* Posts by Buzzword

644 posts • joined 30 Jun 2010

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Honor 7 – heir apparent to the mid-range Android crown

Buzzword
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16 GB is pointless

Why on earth do manufacturers persist in only providing 16 GB of storage? At least 4 GB belongs to the operating system; then you're just left with room for a couple of graphics-heavy games (Fifa '15 clocks in a 1.2 GB), a movie, some podcasts; and a few hundred photos and videos from that 20mpix camera. Yes you can stick in a MicroSD card, but that means faffing around with moving files to the card when things start to fill up. Ain't nobody got time for that!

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Security for those who know they can't win the security war

Buzzword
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Re: I'm tired already just reading it

Even muscle memory doesn't work across both computer keyboards and phone or tablet touchscreens. The muscles in use are just too different.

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Should all Europeans be able to watch Estonian football? Consultation launched

Buzzword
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Go the other way

The principle of geo-blocking is that you can charge higher prices to wealthy Brits or Germans, and lower prices to poor Estonians or Greeks. But why stop at national borders? Broadcasters could charge higher prices to Londoners and lower prices to Liverpuddlians; or even narrow it down by postcode, like car insurers do.

Heck, they could go the whole hog and demand to see your last three years' tax returns, and adjust the price according to what you can afford to pay. They certainly would if they thought they could get away with it.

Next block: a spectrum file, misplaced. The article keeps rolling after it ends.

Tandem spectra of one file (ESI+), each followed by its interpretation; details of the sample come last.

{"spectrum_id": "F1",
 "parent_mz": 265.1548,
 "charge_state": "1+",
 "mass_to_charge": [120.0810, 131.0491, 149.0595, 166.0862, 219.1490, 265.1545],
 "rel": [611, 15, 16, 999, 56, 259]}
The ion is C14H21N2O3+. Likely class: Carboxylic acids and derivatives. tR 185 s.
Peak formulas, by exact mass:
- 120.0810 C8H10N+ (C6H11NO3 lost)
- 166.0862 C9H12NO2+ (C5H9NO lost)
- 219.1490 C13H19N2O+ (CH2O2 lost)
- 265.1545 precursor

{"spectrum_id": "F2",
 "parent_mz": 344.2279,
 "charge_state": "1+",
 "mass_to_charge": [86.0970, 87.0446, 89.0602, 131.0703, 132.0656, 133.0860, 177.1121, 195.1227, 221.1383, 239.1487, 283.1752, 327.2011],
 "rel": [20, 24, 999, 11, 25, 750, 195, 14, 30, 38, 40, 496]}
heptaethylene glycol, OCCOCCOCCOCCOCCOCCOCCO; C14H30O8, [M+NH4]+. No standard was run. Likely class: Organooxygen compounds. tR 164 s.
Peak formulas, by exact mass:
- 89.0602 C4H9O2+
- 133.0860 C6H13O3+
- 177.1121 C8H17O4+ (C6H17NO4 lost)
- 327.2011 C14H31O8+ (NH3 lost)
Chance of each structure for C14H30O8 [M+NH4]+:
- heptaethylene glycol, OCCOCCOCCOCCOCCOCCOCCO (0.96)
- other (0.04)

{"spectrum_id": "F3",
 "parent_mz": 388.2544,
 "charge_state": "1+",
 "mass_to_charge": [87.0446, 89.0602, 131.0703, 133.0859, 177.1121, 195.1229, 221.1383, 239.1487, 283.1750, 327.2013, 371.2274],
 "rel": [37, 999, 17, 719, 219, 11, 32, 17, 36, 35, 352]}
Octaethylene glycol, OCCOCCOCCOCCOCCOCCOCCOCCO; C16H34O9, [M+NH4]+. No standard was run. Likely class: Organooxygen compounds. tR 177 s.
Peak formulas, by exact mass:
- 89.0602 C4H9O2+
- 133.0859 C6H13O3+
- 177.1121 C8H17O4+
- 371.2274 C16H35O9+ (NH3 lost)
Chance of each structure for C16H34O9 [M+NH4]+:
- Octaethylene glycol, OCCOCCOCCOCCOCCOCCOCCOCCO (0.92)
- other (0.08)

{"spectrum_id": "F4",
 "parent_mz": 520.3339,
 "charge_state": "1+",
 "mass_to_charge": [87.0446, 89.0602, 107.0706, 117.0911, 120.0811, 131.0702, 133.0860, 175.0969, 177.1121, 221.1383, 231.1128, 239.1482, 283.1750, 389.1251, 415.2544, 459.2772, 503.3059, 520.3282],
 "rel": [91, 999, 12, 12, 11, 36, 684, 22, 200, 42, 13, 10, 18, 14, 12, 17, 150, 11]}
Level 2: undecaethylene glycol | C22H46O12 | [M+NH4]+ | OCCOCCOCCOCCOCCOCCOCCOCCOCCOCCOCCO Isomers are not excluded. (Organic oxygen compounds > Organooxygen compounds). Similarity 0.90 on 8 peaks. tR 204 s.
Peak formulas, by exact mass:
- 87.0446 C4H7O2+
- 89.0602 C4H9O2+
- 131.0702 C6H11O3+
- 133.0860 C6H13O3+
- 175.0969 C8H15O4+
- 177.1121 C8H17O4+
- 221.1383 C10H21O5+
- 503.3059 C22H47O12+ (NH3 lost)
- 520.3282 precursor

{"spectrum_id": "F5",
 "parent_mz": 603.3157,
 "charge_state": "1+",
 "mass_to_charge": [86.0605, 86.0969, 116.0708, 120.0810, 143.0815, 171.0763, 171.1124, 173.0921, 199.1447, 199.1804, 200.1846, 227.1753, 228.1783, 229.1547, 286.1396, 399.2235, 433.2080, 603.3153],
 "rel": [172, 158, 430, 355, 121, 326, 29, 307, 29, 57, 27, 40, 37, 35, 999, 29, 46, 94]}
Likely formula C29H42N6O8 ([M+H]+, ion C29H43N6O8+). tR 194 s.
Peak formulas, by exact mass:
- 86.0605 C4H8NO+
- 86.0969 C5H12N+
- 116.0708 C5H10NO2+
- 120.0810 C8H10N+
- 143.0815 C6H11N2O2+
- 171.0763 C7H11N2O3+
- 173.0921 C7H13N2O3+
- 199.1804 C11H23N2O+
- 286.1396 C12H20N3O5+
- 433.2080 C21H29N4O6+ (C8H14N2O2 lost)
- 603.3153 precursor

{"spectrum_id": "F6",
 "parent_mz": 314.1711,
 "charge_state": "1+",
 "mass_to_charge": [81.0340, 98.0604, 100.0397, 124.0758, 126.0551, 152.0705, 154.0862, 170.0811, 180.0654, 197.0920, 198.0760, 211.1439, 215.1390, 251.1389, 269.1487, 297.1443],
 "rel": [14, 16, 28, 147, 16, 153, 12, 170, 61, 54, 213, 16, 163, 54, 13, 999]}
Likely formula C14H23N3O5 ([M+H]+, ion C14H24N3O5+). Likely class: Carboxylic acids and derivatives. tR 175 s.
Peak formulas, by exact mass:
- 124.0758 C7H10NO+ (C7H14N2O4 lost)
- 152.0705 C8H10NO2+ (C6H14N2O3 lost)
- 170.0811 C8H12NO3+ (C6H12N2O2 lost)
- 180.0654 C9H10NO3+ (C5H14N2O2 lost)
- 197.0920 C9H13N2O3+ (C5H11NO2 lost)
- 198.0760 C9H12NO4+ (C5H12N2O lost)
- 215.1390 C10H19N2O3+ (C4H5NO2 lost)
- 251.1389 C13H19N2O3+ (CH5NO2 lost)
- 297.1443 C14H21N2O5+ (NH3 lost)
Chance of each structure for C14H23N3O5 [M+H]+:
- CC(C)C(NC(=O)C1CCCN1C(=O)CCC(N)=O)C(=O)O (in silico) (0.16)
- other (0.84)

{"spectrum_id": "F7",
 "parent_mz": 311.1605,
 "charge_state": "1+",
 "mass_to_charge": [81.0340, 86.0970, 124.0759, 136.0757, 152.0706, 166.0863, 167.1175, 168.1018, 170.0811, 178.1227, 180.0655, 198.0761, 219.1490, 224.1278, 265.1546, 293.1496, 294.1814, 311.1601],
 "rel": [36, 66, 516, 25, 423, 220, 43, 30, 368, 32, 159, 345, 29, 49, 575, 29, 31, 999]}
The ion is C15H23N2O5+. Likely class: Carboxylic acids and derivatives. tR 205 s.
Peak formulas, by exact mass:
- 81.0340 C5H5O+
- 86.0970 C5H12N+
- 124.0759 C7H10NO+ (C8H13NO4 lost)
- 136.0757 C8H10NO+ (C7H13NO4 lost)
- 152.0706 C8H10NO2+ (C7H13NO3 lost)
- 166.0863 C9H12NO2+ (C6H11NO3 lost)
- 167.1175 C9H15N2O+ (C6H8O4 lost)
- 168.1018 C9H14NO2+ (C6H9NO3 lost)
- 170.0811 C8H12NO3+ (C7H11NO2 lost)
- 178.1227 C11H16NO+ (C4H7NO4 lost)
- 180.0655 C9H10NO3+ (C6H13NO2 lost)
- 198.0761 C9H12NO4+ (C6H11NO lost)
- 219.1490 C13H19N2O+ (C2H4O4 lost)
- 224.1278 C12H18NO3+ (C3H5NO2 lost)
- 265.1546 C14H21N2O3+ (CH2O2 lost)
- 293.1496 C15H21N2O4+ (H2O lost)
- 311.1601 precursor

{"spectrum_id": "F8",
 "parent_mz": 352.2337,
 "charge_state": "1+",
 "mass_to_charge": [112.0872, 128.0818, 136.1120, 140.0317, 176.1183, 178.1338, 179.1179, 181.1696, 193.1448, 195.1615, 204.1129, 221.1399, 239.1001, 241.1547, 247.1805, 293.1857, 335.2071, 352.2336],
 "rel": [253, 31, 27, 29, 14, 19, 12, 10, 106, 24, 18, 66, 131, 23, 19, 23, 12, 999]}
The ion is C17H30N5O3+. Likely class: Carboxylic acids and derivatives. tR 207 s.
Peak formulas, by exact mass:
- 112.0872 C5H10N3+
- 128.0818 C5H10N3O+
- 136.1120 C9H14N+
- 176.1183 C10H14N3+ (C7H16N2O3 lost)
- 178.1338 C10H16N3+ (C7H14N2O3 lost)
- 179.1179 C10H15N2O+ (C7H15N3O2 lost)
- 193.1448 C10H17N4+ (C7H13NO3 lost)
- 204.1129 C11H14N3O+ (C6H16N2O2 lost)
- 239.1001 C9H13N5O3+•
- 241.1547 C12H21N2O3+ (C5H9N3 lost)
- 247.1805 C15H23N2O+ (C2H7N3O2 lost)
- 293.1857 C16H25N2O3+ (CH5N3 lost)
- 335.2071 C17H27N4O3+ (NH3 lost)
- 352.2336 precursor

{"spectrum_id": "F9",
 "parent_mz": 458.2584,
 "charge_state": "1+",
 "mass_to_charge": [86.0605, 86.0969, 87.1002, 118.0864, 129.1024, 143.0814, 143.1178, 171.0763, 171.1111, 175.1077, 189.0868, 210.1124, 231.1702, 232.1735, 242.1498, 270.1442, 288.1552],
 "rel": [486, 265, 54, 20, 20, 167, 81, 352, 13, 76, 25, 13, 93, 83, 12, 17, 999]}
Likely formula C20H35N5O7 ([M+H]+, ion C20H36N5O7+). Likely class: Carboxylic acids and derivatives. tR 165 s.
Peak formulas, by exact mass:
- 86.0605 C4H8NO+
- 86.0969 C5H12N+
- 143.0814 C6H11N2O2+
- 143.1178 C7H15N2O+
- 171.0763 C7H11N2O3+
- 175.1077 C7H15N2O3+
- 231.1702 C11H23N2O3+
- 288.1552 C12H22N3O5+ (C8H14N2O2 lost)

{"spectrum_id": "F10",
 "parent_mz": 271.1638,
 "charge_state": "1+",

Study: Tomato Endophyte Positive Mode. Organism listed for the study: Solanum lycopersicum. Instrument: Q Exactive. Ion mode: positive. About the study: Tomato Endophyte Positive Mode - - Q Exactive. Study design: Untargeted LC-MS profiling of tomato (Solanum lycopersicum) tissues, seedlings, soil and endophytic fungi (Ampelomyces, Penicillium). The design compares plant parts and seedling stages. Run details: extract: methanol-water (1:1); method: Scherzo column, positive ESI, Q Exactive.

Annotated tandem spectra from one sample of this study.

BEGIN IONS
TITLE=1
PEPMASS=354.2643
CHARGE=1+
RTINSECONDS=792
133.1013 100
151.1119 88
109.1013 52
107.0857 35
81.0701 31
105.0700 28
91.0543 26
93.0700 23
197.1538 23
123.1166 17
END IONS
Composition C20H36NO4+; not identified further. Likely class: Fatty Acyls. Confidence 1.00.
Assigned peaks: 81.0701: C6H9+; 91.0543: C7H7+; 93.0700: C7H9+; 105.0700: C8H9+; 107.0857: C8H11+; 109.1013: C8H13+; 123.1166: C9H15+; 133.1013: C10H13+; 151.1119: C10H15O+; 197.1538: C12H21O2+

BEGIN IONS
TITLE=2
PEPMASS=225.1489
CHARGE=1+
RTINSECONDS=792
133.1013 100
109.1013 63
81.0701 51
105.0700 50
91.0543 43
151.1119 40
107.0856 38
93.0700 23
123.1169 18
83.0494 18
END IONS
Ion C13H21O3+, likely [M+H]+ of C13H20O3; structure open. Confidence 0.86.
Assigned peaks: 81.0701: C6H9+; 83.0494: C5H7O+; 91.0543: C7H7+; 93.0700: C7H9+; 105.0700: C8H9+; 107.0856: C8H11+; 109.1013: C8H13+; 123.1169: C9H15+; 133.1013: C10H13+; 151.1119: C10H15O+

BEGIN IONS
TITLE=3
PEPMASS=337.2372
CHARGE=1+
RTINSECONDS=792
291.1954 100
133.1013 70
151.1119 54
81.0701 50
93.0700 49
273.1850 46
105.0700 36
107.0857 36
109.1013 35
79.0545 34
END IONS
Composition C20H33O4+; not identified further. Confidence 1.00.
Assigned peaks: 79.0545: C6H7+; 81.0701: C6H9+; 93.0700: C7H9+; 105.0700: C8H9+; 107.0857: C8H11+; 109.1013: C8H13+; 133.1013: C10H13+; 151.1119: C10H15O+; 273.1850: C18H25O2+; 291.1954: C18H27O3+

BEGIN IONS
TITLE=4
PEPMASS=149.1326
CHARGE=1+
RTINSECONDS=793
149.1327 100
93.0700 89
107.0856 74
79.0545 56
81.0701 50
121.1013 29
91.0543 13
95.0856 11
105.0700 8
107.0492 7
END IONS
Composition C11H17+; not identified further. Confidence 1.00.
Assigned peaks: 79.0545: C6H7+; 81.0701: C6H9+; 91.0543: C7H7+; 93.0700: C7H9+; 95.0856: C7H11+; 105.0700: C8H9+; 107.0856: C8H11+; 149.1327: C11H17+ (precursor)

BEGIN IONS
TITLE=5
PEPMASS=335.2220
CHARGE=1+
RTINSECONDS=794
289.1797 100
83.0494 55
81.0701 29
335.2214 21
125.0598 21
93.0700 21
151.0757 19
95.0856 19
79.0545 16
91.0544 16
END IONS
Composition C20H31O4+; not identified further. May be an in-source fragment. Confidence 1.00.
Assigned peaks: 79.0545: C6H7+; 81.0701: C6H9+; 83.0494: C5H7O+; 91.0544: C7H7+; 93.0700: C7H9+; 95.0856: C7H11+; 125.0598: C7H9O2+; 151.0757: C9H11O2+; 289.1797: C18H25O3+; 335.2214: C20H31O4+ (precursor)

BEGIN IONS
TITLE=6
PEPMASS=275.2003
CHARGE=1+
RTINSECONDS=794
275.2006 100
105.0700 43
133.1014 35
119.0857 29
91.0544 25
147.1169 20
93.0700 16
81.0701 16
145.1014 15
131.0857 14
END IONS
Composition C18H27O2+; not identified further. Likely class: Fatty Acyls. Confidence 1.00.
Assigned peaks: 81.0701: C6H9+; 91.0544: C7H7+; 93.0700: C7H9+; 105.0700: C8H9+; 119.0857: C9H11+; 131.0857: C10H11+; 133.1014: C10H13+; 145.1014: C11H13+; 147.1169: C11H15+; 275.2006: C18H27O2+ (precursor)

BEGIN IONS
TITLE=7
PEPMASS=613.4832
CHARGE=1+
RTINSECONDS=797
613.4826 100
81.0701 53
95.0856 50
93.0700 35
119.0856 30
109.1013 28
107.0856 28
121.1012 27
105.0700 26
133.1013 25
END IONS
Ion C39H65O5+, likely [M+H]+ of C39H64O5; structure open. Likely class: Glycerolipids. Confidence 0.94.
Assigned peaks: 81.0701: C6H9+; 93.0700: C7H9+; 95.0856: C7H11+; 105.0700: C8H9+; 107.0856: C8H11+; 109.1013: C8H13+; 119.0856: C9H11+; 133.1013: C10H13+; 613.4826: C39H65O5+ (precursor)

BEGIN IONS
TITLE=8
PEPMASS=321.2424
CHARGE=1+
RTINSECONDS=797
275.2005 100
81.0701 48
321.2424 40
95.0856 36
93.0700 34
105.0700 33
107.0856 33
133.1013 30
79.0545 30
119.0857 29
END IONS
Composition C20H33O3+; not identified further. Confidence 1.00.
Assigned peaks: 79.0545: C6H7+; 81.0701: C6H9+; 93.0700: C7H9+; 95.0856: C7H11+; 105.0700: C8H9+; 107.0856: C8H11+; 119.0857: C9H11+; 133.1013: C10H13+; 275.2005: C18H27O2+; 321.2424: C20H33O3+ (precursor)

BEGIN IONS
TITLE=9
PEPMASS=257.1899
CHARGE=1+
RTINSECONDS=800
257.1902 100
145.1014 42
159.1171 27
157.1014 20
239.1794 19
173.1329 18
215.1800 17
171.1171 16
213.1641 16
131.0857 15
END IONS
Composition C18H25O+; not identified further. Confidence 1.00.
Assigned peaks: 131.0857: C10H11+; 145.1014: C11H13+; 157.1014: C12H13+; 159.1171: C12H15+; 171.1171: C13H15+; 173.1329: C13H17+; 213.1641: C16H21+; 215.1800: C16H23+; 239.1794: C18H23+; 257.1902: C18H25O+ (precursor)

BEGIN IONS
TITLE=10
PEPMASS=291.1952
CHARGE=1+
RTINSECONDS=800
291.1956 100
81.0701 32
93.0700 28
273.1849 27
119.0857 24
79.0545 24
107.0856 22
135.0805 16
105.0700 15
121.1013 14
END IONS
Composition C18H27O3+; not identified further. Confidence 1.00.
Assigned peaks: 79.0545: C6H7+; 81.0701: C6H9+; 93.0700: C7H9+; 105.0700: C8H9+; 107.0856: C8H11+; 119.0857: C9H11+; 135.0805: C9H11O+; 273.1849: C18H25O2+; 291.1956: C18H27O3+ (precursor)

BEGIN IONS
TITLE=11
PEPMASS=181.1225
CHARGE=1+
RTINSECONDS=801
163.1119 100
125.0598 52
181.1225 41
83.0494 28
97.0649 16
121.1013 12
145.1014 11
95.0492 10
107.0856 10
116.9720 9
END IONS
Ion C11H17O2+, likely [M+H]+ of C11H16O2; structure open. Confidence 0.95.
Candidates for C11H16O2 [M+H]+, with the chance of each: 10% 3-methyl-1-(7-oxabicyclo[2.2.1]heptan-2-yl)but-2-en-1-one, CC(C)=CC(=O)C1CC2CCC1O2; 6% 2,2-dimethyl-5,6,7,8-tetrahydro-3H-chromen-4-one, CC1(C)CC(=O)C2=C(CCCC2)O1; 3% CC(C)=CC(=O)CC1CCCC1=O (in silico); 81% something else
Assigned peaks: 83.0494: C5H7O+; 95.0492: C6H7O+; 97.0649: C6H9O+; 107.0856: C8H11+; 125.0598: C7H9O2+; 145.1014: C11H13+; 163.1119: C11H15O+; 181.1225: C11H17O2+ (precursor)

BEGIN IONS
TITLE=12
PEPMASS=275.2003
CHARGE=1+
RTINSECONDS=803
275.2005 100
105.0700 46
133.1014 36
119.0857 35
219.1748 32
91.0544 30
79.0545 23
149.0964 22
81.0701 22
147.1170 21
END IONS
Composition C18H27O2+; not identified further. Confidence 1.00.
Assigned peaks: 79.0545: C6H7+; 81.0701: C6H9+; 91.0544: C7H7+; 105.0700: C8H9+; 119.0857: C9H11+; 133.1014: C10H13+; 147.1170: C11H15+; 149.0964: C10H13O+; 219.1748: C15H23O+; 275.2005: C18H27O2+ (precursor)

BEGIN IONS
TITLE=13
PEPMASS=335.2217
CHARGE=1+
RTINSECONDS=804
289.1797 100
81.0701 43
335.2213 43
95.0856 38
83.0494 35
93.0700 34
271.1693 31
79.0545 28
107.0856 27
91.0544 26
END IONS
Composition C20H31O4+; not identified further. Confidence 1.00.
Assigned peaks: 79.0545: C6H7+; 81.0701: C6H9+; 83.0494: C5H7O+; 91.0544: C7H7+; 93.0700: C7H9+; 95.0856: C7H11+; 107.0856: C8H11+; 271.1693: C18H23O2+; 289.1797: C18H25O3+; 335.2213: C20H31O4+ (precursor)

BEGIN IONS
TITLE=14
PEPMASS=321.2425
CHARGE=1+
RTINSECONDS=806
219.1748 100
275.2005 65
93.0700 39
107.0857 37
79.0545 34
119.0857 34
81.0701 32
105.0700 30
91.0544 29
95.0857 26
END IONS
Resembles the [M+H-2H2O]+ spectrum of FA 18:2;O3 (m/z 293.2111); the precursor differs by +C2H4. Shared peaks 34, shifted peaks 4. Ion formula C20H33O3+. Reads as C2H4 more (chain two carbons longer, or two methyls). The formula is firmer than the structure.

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Shadow minister for Fun calls for Openreach separation

Buzzword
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Re: Question

That's asynchronous too. Your farmer getting 2Mb/s downstream would be lucky to get 256kb/sec upstream. That makes it hard e.g. to upload a photo of your cow's diseased arse to the vet's office.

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Even 'super hackers' leave entries in logs, so prepare to drown in data

Buzzword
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Re: Teeth grating

It's quite insidious.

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Get whimsical and win a Western Digital Black 6TB hard drive

Buzzword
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But why is it called Gorilla Glass?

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Don't fight the cistern: Voda takes the plunge with plumbers’ parking app

Buzzword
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"Up to 30 per cent of vehicles driving around inner cities are just looking for parking."

83% of statistics are made up on the spot.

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BOFH: Why, I LOVE work courses. Please tell me more, o wise one!

Buzzword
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IR35

"the professional goal-setting exercise that company policy obliges him to do with me and any other contractor with a contract that's rolled over for more than five years"

Careful, you're at risk of being considered an employee under IR35 legislation!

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Patching a fragmented, Stagefrightened Android isn't easy

Buzzword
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Re: REM had the answer in 1992?

The difficulty in getting Android updates is on a par with landing a "Man on the Moon".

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You'll LITERALLY PAY for getting tricked into visiting these scam sites

Buzzword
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Opt-out

It would be nice if the mobile operators gave us a way to opt-out of all such products. I have zero interest in paying for anything via my mobile bill.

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Citrix warns that Windows 10's Edge browser borks Receiver

Buzzword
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Can't they do it the iOS way?

On iOS Safari, when you open a website which has a corresponding app, it shows a "Smart App Banner" at the top of the page. This prompts you to run the app, or download it from the app store if it isn't already installed. Since Windows 8, 8.1, and 10 also have app stores, this ought to be possible.

> Update: I've checked, and it is indeed supported. Citrix, you know what to do.